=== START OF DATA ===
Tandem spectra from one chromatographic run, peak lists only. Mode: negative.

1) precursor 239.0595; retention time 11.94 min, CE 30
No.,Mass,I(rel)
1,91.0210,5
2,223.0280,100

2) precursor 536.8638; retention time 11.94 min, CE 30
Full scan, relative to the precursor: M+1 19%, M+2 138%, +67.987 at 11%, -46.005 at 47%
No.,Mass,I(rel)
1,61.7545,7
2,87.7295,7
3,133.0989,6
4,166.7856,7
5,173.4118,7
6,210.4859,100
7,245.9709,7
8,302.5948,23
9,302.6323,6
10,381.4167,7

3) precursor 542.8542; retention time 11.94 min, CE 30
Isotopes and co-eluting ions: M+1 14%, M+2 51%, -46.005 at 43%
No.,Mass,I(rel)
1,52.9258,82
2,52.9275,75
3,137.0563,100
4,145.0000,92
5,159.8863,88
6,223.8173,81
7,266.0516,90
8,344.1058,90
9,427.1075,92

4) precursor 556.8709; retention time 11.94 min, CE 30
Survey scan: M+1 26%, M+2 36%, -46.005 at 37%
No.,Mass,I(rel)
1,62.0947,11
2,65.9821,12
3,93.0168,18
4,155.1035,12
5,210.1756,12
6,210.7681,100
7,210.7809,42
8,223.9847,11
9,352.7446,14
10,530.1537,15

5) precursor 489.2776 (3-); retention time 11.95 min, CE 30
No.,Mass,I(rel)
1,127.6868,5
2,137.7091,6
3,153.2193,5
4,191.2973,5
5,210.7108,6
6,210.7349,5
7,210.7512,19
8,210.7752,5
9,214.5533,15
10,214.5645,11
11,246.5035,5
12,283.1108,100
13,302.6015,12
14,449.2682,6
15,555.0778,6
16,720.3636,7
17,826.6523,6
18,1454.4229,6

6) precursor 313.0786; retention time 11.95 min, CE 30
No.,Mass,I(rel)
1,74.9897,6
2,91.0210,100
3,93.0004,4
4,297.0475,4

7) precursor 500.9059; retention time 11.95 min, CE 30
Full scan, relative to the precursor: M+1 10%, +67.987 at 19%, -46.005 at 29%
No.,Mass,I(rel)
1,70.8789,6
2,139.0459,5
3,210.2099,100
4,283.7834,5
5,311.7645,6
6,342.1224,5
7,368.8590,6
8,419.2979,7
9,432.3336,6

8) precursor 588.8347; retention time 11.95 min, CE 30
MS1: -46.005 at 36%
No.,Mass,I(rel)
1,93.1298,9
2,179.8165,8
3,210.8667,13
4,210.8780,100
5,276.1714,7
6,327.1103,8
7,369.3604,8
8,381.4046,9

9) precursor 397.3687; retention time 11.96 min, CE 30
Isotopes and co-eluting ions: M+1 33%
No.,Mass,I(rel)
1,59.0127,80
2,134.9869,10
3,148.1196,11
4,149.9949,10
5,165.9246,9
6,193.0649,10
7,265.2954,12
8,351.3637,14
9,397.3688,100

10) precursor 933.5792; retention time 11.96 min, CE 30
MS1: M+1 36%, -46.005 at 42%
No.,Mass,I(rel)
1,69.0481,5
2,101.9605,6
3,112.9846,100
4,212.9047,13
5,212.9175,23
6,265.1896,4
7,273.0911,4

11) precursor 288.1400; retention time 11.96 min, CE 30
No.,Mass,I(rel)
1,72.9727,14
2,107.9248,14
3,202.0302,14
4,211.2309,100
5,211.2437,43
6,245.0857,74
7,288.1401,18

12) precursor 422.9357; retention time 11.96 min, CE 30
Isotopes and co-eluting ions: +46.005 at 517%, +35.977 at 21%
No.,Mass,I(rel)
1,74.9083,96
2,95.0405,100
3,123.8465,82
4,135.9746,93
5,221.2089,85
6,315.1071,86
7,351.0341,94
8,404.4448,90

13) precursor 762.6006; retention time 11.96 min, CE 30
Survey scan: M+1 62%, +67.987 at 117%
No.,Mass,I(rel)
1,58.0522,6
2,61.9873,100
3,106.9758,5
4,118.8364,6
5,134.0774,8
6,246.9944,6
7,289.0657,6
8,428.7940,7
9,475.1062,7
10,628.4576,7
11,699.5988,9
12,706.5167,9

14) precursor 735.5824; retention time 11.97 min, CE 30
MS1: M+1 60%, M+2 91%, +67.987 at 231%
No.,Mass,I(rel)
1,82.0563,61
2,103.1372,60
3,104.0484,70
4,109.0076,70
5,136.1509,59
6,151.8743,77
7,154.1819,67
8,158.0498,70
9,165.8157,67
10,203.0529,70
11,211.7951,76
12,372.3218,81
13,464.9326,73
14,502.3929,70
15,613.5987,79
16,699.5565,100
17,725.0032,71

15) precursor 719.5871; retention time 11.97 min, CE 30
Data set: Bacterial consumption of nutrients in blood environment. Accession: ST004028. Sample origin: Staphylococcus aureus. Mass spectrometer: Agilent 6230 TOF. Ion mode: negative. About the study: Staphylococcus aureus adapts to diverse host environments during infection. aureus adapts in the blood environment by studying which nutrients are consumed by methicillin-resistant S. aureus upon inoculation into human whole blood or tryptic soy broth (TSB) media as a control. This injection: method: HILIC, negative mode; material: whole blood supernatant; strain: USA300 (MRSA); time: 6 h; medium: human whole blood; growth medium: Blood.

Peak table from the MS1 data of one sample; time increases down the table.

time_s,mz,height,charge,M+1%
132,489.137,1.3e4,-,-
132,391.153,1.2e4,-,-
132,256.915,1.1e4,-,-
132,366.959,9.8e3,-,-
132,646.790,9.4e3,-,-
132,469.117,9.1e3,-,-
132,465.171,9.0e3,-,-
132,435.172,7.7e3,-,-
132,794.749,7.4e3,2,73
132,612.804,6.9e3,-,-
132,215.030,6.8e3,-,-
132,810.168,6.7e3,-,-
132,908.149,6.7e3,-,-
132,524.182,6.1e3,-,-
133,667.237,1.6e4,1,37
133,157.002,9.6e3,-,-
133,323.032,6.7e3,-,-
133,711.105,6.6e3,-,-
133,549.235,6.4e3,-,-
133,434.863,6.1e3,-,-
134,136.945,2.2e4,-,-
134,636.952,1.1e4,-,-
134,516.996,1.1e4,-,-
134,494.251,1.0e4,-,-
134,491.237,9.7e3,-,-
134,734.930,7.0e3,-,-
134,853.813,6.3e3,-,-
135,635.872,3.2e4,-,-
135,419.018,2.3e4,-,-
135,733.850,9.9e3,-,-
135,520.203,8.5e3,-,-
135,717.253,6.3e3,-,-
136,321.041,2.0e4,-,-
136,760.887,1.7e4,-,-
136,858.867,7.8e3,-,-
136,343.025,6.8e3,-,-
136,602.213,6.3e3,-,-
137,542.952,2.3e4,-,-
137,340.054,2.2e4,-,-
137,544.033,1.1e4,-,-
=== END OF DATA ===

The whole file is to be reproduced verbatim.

Tandem spectra from one chromatographic run, peak lists only. Mode: negative.

1) precursor 239.0595; retention time 11.94 min, CE 30
No.,Mass,I(rel)
1,91.0210,5
2,223.0280,100

2) precursor 536.8638; retention time 11.94 min, CE 30
Full scan, relative to the precursor: M+1 19%, M+2 138%, +67.987 at 11%, -46.005 at 47%
No.,Mass,I(rel)
1,61.7545,7
2,87.7295,7
3,133.0989,6
4,166.7856,7
5,173.4118,7
6,210.4859,100
7,245.9709,7
8,302.5948,23
9,302.6323,6
10,381.4167,7

3) precursor 542.8542; retention time 11.94 min, CE 30
Isotopes and co-eluting ions: M+1 14%, M+2 51%, -46.005 at 43%
No.,Mass,I(rel)
1,52.9258,82
2,52.9275,75
3,137.0563,100
4,145.0000,92
5,159.8863,88
6,223.8173,81
7,266.0516,90
8,344.1058,90
9,427.1075,92

4) precursor 556.8709; retention time 11.94 min, CE 30
Survey scan: M+1 26%, M+2 36%, -46.005 at 37%
No.,Mass,I(rel)
1,62.0947,11
2,65.9821,12
3,93.0168,18
4,155.1035,12
5,210.1756,12
6,210.7681,100
7,210.7809,42
8,223.9847,11
9,352.7446,14
10,530.1537,15

5) precursor 489.2776 (3-); retention time 11.95 min, CE 30
No.,Mass,I(rel)
1,127.6868,5
2,137.7091,6
3,153.2193,5
4,191.2973,5
5,210.7108,6
6,210.7349,5
7,210.7512,19
8,210.7752,5
9,214.5533,15
10,214.5645,11
11,246.5035,5
12,283.1108,100
13,302.6015,12
14,449.2682,6
15,555.0778,6
16,720.3636,7
17,826.6523,6
18,1454.4229,6

6) precursor 313.0786; retention time 11.95 min, CE 30
No.,Mass,I(rel)
1,74.9897,6
2,91.0210,100
3,93.0004,4
4,297.0475,4

7) precursor 500.9059; retention time 11.95 min, CE 30
Full scan, relative to the precursor: M+1 10%, +67.987 at 19%, -46.005 at 29%
No.,Mass,I(rel)
1,70.8789,6
2,139.0459,5
3,210.2099,100
4,283.7834,5
5,311.7645,6
6,342.1224,5
7,368.8590,6
8,419.2979,7
9,432.3336,6

8) precursor 588.8347; retention time 11.95 min, CE 30
MS1: -46.005 at 36%
No.,Mass,I(rel)
1,93.1298,9
2,179.8165,8
3,210.8667,13
4,210.8780,100
5,276.1714,7
6,327.1103,8
7,369.3604,8
8,381.4046,9

9) precursor 397.3687; retention time 11.96 min, CE 30
Isotopes and co-eluting ions: M+1 33%
No.,Mass,I(rel)
1,59.0127,80
2,134.9869,10
3,148.1196,11
4,149.9949,10
5,165.9246,9
6,193.0649,10
7,265.2954,12
8,351.3637,14
9,397.3688,100

10) precursor 933.5792; retention time 11.96 min, CE 30
MS1: M+1 36%, -46.005 at 42%
No.,Mass,I(rel)
1,69.0481,5
2,101.9605,6
3,112.9846,100
4,212.9047,13
5,212.9175,23
6,265.1896,4
7,273.0911,4

11) precursor 288.1400; retention time 11.96 min, CE 30
No.,Mass,I(rel)
1,72.9727,14
2,107.9248,14
3,202.0302,14
4,211.2309,100
5,211.2437,43
6,245.0857,74
7,288.1401,18

12) precursor 422.9357; retention time 11.96 min, CE 30
Isotopes and co-eluting ions: +46.005 at 517%, +35.977 at 21%
No.,Mass,I(rel)
1,74.9083,96
2,95.0405,100
3,123.8465,82
4,135.9746,93
5,221.2089,85
6,315.1071,86
7,351.0341,94
8,404.4448,90

13) precursor 762.6006; retention time 11.96 min, CE 30
Survey scan: M+1 62%, +67.987 at 117%
No.,Mass,I(rel)
1,58.0522,6
2,61.9873,100
3,106.9758,5
4,118.8364,6
5,134.0774,8
6,246.9944,6
7,289.0657,6
8,428.7940,7
9,475.1062,7
10,628.4576,7
11,699.5988,9
12,706.5167,9

14) precursor 735.5824; retention time 11.97 min, CE 30
MS1: M+1 60%, M+2 91%, +67.987 at 231%
No.,Mass,I(rel)
1,82.0563,61
2,103.1372,60
3,104.0484,70
4,109.0076,70
5,136.1509,59
6,151.8743,77
7,154.1819,67
8,158.0498,70
9,165.8157,67
10,203.0529,70
11,211.7951,76
12,372.3218,81
13,464.9326,73
14,502.3929,70
15,613.5987,79
16,699.5565,100
17,725.0032,71

15) precursor 719.5871; retention time 11.97 min, CE 30
Data set: Bacterial consumption of nutrients in blood environment. Accession: ST004028. Sample origin: Staphylococcus aureus. Mass spectrometer: Agilent 6230 TOF. Ion mode: negative. About the study: Staphylococcus aureus adapts to diverse host environments during infection. aureus adapts in the blood environment by studying which nutrients are consumed by methicillin-resistant S. aureus upon inoculation into human whole blood or tryptic soy broth (TSB) media as a control. This injection: method: HILIC, negative mode; material: whole blood supernatant; strain: USA300 (MRSA); time: 6 h; medium: human whole blood; growth medium: Blood.

Peak table from the MS1 data of one sample; time increases down the table.

time_s,mz,height,charge,M+1%
132,489.137,1.3e4,-,-
132,391.153,1.2e4,-,-
132,256.915,1.1e4,-,-
132,366.959,9.8e3,-,-
132,646.790,9.4e3,-,-
132,469.117,9.1e3,-,-
132,465.171,9.0e3,-,-
132,435.172,7.7e3,-,-
132,794.749,7.4e3,2,73
132,612.804,6.9e3,-,-
132,215.030,6.8e3,-,-
132,810.168,6.7e3,-,-
132,908.149,6.7e3,-,-
132,524.182,6.1e3,-,-
133,667.237,1.6e4,1,37
133,157.002,9.6e3,-,-
133,323.032,6.7e3,-,-
133,711.105,6.6e3,-,-
133,549.235,6.4e3,-,-
133,434.863,6.1e3,-,-
134,136.945,2.2e4,-,-
134,636.952,1.1e4,-,-
134,516.996,1.1e4,-,-
134,494.251,1.0e4,-,-
134,491.237,9.7e3,-,-
134,734.930,7.0e3,-,-
134,853.813,6.3e3,-,-
135,635.872,3.2e4,-,-
135,419.018,2.3e4,-,-
135,733.850,9.9e3,-,-
135,520.203,8.5e3,-,-
135,717.253,6.3e3,-,-
136,321.041,2.0e4,-,-
136,760.887,1.7e4,-,-
136,858.867,7.8e3,-,-
136,343.025,6.8e3,-,-
136,602.213,6.3e3,-,-
137,542.952,2.3e4,-,-
137,340.054,2.2e4,-,-
137,544.033,1.1e4,-,-